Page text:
Epilepsy in children with infantile thiamine deficiency

A. Fattal-Valevski*, A. Bloch-Mimouni, S. Kivity, E. Heyman, A. Brezner, R. Strausberg, D. Inbar, U. Kramer, H. Goldberg-Stern

*Corresponding author for this work

Research output: Contribution to journalArticlepeer-review

46 Scopus citations


OBJECTIVE:: To report the follow-up findings of 7 children with severe epilepsy as a result of thiamine deficiency in infancy caused by a defective soy-based formula. METHODS:: The medical records of 7 children aged 5-6 years with thiamine deficiency in infancy who developed epilepsy were reviewed and their clinical data, EEG tracings, and neuroimaging results were recorded. The clinical course and present outcome of these children, now 5 years after exposure to thiamine deficiency, are described. RESULTS:: All infants displayed seizures upon presentation, either tonic, myoclonic, or focal. Six infants had an EEG recording at this stage and all showed slow background. Five of them had no epileptic activity and only 1 displayed focal activity. Following a seizure-free period of 1-9 months, the seizures recurred, and all 7 children displayed either myoclonic or complex partial seizures. Multifocal or generalized spike wave complexes were recorded on the EEGs of all 7 patients, and the tracings of 3 children evolved into hypsarrhythmia. The seizures were refractory to most antiepileptic drugs, and 4 children remain with uncontrolled seizures. All children have mental retardation and motor disabilities as well as symptoms of brainstem dysfunction. CONCLUSIONS:: Our findings indicate that severe infantile thiamine deficiency may result in epilepsy.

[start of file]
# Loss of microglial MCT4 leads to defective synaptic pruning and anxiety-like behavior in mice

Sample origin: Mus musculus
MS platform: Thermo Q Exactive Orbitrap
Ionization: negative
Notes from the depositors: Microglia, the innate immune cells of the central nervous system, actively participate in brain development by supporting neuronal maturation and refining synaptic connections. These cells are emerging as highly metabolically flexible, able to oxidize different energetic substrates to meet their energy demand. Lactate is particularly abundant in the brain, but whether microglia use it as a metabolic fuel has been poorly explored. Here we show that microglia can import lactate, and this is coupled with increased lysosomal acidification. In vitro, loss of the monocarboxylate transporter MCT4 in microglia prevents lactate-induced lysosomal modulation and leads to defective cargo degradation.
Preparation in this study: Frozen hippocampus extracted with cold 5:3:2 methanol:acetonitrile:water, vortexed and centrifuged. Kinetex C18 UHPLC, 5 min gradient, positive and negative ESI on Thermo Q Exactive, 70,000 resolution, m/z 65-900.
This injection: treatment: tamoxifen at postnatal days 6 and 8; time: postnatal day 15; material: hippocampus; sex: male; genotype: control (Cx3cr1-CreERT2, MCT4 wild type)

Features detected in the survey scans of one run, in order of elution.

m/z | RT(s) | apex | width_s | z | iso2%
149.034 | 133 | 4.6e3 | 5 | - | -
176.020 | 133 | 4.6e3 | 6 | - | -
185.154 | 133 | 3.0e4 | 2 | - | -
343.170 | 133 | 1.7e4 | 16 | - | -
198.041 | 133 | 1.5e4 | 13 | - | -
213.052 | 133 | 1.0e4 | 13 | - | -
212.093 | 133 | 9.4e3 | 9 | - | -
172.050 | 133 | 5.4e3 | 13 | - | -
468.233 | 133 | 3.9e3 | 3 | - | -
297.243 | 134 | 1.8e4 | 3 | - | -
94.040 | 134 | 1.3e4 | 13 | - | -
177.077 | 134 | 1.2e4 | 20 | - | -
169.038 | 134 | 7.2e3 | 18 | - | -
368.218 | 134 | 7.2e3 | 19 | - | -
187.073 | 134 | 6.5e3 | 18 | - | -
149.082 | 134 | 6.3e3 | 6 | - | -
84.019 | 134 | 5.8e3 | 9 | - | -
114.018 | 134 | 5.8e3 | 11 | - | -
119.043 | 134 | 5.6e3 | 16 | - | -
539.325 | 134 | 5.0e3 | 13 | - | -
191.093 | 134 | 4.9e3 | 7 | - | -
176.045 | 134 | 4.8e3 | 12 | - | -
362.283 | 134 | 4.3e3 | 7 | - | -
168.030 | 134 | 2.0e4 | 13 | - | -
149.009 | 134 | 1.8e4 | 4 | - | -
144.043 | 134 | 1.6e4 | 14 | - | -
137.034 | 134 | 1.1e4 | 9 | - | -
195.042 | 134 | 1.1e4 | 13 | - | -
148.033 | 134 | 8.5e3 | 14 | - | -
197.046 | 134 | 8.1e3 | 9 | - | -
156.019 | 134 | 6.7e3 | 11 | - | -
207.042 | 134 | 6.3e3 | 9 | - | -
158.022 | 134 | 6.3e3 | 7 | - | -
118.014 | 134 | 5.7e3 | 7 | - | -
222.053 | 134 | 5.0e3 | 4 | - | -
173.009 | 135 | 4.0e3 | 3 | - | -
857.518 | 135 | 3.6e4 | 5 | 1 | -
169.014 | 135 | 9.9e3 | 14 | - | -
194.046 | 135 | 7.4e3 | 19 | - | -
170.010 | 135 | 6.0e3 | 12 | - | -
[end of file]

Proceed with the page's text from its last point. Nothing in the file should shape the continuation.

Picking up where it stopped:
Original languageEnglish
Pages (from-to)828-833
Number of pages6
Issue number11
StatePublished - Sep 2009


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